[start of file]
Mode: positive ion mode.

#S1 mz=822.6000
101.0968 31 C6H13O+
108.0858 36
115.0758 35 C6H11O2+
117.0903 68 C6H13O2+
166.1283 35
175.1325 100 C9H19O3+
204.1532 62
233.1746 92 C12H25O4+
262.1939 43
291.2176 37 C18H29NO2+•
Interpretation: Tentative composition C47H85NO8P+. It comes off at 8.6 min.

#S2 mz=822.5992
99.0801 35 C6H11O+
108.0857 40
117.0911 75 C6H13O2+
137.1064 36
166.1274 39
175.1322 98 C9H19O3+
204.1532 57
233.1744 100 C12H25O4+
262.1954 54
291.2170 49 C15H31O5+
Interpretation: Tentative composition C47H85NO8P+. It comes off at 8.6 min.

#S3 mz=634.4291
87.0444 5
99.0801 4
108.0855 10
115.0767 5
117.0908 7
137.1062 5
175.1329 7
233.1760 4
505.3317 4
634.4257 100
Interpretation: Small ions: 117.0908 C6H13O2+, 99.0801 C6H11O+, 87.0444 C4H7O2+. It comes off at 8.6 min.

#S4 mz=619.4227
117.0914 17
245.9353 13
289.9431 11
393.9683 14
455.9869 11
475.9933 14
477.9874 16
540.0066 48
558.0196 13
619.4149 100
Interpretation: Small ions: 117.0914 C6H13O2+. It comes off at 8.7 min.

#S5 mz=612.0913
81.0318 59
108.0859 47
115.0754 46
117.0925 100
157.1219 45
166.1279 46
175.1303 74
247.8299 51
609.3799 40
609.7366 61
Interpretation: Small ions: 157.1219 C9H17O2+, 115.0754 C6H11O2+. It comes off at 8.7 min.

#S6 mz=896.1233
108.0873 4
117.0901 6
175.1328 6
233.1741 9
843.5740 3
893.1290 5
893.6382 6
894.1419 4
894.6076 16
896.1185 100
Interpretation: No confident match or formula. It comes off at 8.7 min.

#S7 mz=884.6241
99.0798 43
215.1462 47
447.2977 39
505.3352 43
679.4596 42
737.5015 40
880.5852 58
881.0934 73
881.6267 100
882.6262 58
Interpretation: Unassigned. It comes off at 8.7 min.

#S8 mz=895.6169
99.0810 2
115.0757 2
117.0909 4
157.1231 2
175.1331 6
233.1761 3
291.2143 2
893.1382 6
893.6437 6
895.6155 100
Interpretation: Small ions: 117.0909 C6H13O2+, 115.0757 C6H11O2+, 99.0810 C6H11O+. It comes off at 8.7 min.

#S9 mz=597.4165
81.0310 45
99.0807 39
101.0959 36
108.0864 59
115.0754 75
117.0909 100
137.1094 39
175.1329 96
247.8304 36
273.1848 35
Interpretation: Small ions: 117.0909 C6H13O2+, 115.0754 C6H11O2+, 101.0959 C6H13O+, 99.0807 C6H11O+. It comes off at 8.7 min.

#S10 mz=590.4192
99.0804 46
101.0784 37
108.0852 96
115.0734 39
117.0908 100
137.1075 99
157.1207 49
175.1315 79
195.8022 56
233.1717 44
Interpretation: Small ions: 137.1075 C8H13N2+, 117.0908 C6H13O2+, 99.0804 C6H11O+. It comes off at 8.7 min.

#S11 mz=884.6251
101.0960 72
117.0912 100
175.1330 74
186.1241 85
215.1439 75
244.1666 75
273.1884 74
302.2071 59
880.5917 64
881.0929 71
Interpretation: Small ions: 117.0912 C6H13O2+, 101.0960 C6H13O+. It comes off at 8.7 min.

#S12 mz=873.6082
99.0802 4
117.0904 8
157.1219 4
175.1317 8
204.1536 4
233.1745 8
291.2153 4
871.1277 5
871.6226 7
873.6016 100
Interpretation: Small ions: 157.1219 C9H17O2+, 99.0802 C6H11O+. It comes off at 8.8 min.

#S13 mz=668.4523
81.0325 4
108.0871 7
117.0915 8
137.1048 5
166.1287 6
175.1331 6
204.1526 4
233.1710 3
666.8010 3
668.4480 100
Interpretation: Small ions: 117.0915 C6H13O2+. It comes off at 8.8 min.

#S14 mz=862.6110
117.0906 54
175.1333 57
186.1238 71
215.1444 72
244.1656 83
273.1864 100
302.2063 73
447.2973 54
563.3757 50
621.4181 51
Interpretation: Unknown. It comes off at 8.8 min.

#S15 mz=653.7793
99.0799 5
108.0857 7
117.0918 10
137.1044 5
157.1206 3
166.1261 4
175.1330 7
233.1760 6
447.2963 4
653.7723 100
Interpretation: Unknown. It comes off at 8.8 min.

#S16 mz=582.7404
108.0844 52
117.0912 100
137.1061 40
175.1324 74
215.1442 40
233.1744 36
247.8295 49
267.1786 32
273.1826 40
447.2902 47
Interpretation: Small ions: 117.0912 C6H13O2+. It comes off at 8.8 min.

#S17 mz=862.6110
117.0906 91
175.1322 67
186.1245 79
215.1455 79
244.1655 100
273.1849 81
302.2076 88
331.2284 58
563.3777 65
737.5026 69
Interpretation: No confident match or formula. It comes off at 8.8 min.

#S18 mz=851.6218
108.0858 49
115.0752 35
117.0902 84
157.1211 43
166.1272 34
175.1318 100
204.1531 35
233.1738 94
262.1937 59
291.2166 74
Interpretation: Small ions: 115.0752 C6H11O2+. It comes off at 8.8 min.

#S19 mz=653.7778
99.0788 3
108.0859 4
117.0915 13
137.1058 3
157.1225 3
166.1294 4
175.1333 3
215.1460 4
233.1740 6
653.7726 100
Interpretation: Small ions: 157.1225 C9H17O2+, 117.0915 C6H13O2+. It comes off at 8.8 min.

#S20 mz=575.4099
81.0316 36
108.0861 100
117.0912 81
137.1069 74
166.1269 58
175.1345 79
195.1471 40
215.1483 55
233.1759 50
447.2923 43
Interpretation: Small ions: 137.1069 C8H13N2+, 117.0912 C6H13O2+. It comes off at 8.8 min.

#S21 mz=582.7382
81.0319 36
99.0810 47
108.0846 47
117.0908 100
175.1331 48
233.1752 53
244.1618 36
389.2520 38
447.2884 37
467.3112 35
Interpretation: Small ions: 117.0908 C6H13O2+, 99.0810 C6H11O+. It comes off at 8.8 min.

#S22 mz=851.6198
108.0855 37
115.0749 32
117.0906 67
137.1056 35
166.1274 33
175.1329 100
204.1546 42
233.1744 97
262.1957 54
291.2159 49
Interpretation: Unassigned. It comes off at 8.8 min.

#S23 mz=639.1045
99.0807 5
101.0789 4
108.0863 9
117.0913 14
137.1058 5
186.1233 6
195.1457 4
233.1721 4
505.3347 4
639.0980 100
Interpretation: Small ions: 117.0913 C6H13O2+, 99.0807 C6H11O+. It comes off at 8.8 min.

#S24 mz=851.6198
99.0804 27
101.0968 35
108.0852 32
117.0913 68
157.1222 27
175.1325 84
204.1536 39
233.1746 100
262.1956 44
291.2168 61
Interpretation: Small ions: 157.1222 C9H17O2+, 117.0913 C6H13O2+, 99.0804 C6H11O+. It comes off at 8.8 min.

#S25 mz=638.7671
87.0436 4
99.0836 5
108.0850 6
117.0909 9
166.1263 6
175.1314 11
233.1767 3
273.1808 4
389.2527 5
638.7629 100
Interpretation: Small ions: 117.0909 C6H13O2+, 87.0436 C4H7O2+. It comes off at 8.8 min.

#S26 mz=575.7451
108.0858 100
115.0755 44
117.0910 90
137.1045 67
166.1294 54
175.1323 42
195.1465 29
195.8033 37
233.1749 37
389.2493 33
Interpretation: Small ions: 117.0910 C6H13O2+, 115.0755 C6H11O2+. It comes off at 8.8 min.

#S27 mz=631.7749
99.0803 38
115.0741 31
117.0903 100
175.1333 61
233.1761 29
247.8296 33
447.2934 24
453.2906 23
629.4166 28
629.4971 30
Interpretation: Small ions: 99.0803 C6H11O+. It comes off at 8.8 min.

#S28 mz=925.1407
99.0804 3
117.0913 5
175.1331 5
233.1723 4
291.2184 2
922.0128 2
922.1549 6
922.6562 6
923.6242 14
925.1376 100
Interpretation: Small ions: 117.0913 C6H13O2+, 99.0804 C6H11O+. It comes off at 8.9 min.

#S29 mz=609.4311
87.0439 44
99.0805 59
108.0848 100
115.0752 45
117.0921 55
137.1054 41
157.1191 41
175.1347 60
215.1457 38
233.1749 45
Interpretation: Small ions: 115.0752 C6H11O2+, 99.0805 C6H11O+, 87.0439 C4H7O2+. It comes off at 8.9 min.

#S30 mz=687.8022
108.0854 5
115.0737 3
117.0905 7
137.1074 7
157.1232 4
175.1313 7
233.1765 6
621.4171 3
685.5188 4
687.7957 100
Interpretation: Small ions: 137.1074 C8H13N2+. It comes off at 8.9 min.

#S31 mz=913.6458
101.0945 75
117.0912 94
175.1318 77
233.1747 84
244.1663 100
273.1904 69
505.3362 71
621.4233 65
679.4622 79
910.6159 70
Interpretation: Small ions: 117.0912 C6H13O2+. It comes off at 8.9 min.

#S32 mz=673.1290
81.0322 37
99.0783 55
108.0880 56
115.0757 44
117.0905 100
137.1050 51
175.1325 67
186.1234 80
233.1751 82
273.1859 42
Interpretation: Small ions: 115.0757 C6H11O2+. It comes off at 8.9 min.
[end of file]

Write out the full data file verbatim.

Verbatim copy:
Mode: positive ion mode.

#S1 mz=822.6000
101.0968 31 C6H13O+
108.0858 36
115.0758 35 C6H11O2+
117.0903 68 C6H13O2+
166.1283 35
175.1325 100 C9H19O3+
204.1532 62
233.1746 92 C12H25O4+
262.1939 43
291.2176 37 C18H29NO2+•
Interpretation: Tentative composition C47H85NO8P+. It comes off at 8.6 min.

#S2 mz=822.5992
99.0801 35 C6H11O+
108.0857 40
117.0911 75 C6H13O2+
137.1064 36
166.1274 39
175.1322 98 C9H19O3+
204.1532 57
233.1744 100 C12H25O4+
262.1954 54
291.2170 49 C15H31O5+
Interpretation: Tentative composition C47H85NO8P+. It comes off at 8.6 min.

#S3 mz=634.4291
87.0444 5
99.0801 4
108.0855 10
115.0767 5
117.0908 7
137.1062 5
175.1329 7
233.1760 4
505.3317 4
634.4257 100
Interpretation: Small ions: 117.0908 C6H13O2+, 99.0801 C6H11O+, 87.0444 C4H7O2+. It comes off at 8.6 min.

#S4 mz=619.4227
117.0914 17
245.9353 13
289.9431 11
393.9683 14
455.9869 11
475.9933 14
477.9874 16
540.0066 48
558.0196 13
619.4149 100
Interpretation: Small ions: 117.0914 C6H13O2+. It comes off at 8.7 min.

#S5 mz=612.0913
81.0318 59
108.0859 47
115.0754 46
117.0925 100
157.1219 45
166.1279 46
175.1303 74
247.8299 51
609.3799 40
609.7366 61
Interpretation: Small ions: 157.1219 C9H17O2+, 115.0754 C6H11O2+. It comes off at 8.7 min.

#S6 mz=896.1233
108.0873 4
117.0901 6
175.1328 6
233.1741 9
843.5740 3
893.1290 5
893.6382 6
894.1419 4
894.6076 16
896.1185 100
Interpretation: No confident match or formula. It comes off at 8.7 min.

#S7 mz=884.6241
99.0798 43
215.1462 47
447.2977 39
505.3352 43
679.4596 42
737.5015 40
880.5852 58
881.0934 73
881.6267 100
882.6262 58
Interpretation: Unassigned. It comes off at 8.7 min.

#S8 mz=895.6169
99.0810 2
115.0757 2
117.0909 4
157.1231 2
175.1331 6
233.1761 3
291.2143 2
893.1382 6
893.6437 6
895.6155 100
Interpretation: Small ions: 117.0909 C6H13O2+, 115.0757 C6H11O2+, 99.0810 C6H11O+. It comes off at 8.7 min.

#S9 mz=597.4165
81.0310 45
99.0807 39
101.0959 36
108.0864 59
115.0754 75
117.0909 100
137.1094 39
175.1329 96
247.8304 36
273.1848 35
Interpretation: Small ions: 117.0909 C6H13O2+, 115.0754 C6H11O2+, 101.0959 C6H13O+, 99.0807 C6H11O+. It comes off at 8.7 min.

#S10 mz=590.4192
99.0804 46
101.0784 37
108.0852 96
115.0734 39
117.0908 100
137.1075 99
157.1207 49
175.1315 79
195.8022 56
233.1717 44
Interpretation: Small ions: 137.1075 C8H13N2+, 117.0908 C6H13O2+, 99.0804 C6H11O+. It comes off at 8.7 min.

#S11 mz=884.6251
101.0960 72
117.0912 100
175.1330 74
186.1241 85
215.1439 75
244.1666 75
273.1884 74
302.2071 59
880.5917 64
881.0929 71
Interpretation: Small ions: 117.0912 C6H13O2+, 101.0960 C6H13O+. It comes off at 8.7 min.

#S12 mz=873.6082
99.0802 4
117.0904 8
157.1219 4
175.1317 8
204.1536 4
233.1745 8
291.2153 4
871.1277 5
871.6226 7
873.6016 100
Interpretation: Small ions: 157.1219 C9H17O2+, 99.0802 C6H11O+. It comes off at 8.8 min.

#S13 mz=668.4523
81.0325 4
108.0871 7
117.0915 8
137.1048 5
166.1287 6
175.1331 6
204.1526 4
233.1710 3
666.8010 3
668.4480 100
Interpretation: Small ions: 117.0915 C6H13O2+. It comes off at 8.8 min.

#S14 mz=862.6110
117.0906 54
175.1333 57
186.1238 71
215.1444 72
244.1656 83
273.1864 100
302.2063 73
447.2973 54
563.3757 50
621.4181 51
Interpretation: Unknown. It comes off at 8.8 min.

#S15 mz=653.7793
99.0799 5
108.0857 7
117.0918 10
137.1044 5
157.1206 3
166.1261 4
175.1330 7
233.1760 6
447.2963 4
653.7723 100
Interpretation: Unknown. It comes off at 8.8 min.

#S16 mz=582.7404
108.0844 52
117.0912 100
137.1061 40
175.1324 74
215.1442 40
233.1744 36
247.8295 49
267.1786 32
273.1826 40
447.2902 47
Interpretation: Small ions: 117.0912 C6H13O2+. It comes off at 8.8 min.

#S17 mz=862.6110
117.0906 91
175.1322 67
186.1245 79
215.1455 79
244.1655 100
273.1849 81
302.2076 88
331.2284 58
563.3777 65
737.5026 69
Interpretation: No confident match or formula. It comes off at 8.8 min.

#S18 mz=851.6218
108.0858 49
115.0752 35
117.0902 84
157.1211 43
166.1272 34
175.1318 100
204.1531 35
233.1738 94
262.1937 59
291.2166 74
Interpretation: Small ions: 115.0752 C6H11O2+. It comes off at 8.8 min.

#S19 mz=653.7778
99.0788 3
108.0859 4
117.0915 13
137.1058 3
157.1225 3
166.1294 4
175.1333 3
215.1460 4
233.1740 6
653.7726 100
Interpretation: Small ions: 157.1225 C9H17O2+, 117.0915 C6H13O2+. It comes off at 8.8 min.

#S20 mz=575.4099
81.0316 36
108.0861 100
117.0912 81
137.1069 74
166.1269 58
175.1345 79
195.1471 40
215.1483 55
233.1759 50
447.2923 43
Interpretation: Small ions: 137.1069 C8H13N2+, 117.0912 C6H13O2+. It comes off at 8.8 min.

#S21 mz=582.7382
81.0319 36
99.0810 47
108.0846 47
117.0908 100
175.1331 48
233.1752 53
244.1618 36
389.2520 38
447.2884 37
467.3112 35
Interpretation: Small ions: 117.0908 C6H13O2+, 99.0810 C6H11O+. It comes off at 8.8 min.

#S22 mz=851.6198
108.0855 37
115.0749 32
117.0906 67
137.1056 35
166.1274 33
175.1329 100
204.1546 42
233.1744 97
262.1957 54
291.2159 49
Interpretation: Unassigned. It comes off at 8.8 min.

#S23 mz=639.1045
99.0807 5
101.0789 4
108.0863 9
117.0913 14
137.1058 5
186.1233 6
195.1457 4
233.1721 4
505.3347 4
639.0980 100
Interpretation: Small ions: 117.0913 C6H13O2+, 99.0807 C6H11O+. It comes off at 8.8 min.

#S24 mz=851.6198
99.0804 27
101.0968 35
108.0852 32
117.0913 68
157.1222 27
175.1325 84
204.1536 39
233.1746 100
262.1956 44
291.2168 61
Interpretation: Small ions: 157.1222 C9H17O2+, 117.0913 C6H13O2+, 99.0804 C6H11O+. It comes off at 8.8 min.

#S25 mz=638.7671
87.0436 4
99.0836 5
108.0850 6
117.0909 9
166.1263 6
175.1314 11
233.1767 3
273.1808 4
389.2527 5
638.7629 100
Interpretation: Small ions: 117.0909 C6H13O2+, 87.0436 C4H7O2+. It comes off at 8.8 min.

#S26 mz=575.7451
108.0858 100
115.0755 44
117.0910 90
137.1045 67
166.1294 54
175.1323 42
195.1465 29
195.8033 37
233.1749 37
389.2493 33
Interpretation: Small ions: 117.0910 C6H13O2+, 115.0755 C6H11O2+. It comes off at 8.8 min.

#S27 mz=631.7749
99.0803 38
115.0741 31
117.0903 100
175.1333 61
233.1761 29
247.8296 33
447.2934 24
453.2906 23
629.4166 28
629.4971 30
Interpretation: Small ions: 99.0803 C6H11O+. It comes off at 8.8 min.

#S28 mz=925.1407
99.0804 3
117.0913 5
175.1331 5
233.1723 4
291.2184 2
922.0128 2
922.1549 6
922.6562 6
923.6242 14
925.1376 100
Interpretation: Small ions: 117.0913 C6H13O2+, 99.0804 C6H11O+. It comes off at 8.9 min.

#S29 mz=609.4311
87.0439 44
99.0805 59
108.0848 100
115.0752 45
117.0921 55
137.1054 41
157.1191 41
175.1347 60
215.1457 38
233.1749 45
Interpretation: Small ions: 115.0752 C6H11O2+, 99.0805 C6H11O+, 87.0439 C4H7O2+. It comes off at 8.9 min.

#S30 mz=687.8022
108.0854 5
115.0737 3
117.0905 7
137.1074 7
157.1232 4
175.1313 7
233.1765 6
621.4171 3
685.5188 4
687.7957 100
Interpretation: Small ions: 137.1074 C8H13N2+. It comes off at 8.9 min.

#S31 mz=913.6458
101.0945 75
117.0912 94
175.1318 77
233.1747 84
244.1663 100
273.1904 69
505.3362 71
621.4233 65
679.4622 79
910.6159 70
Interpretation: Small ions: 117.0912 C6H13O2+. It comes off at 8.9 min.

#S32 mz=673.1290
81.0322 37
99.0783 55
108.0880 56
115.0757 44
117.0905 100
137.1050 51
175.1325 67
186.1234 80
233.1751 82
273.1859 42
Interpretation: Small ions: 115.0757 C6H11O2+. It comes off at 8.9 min.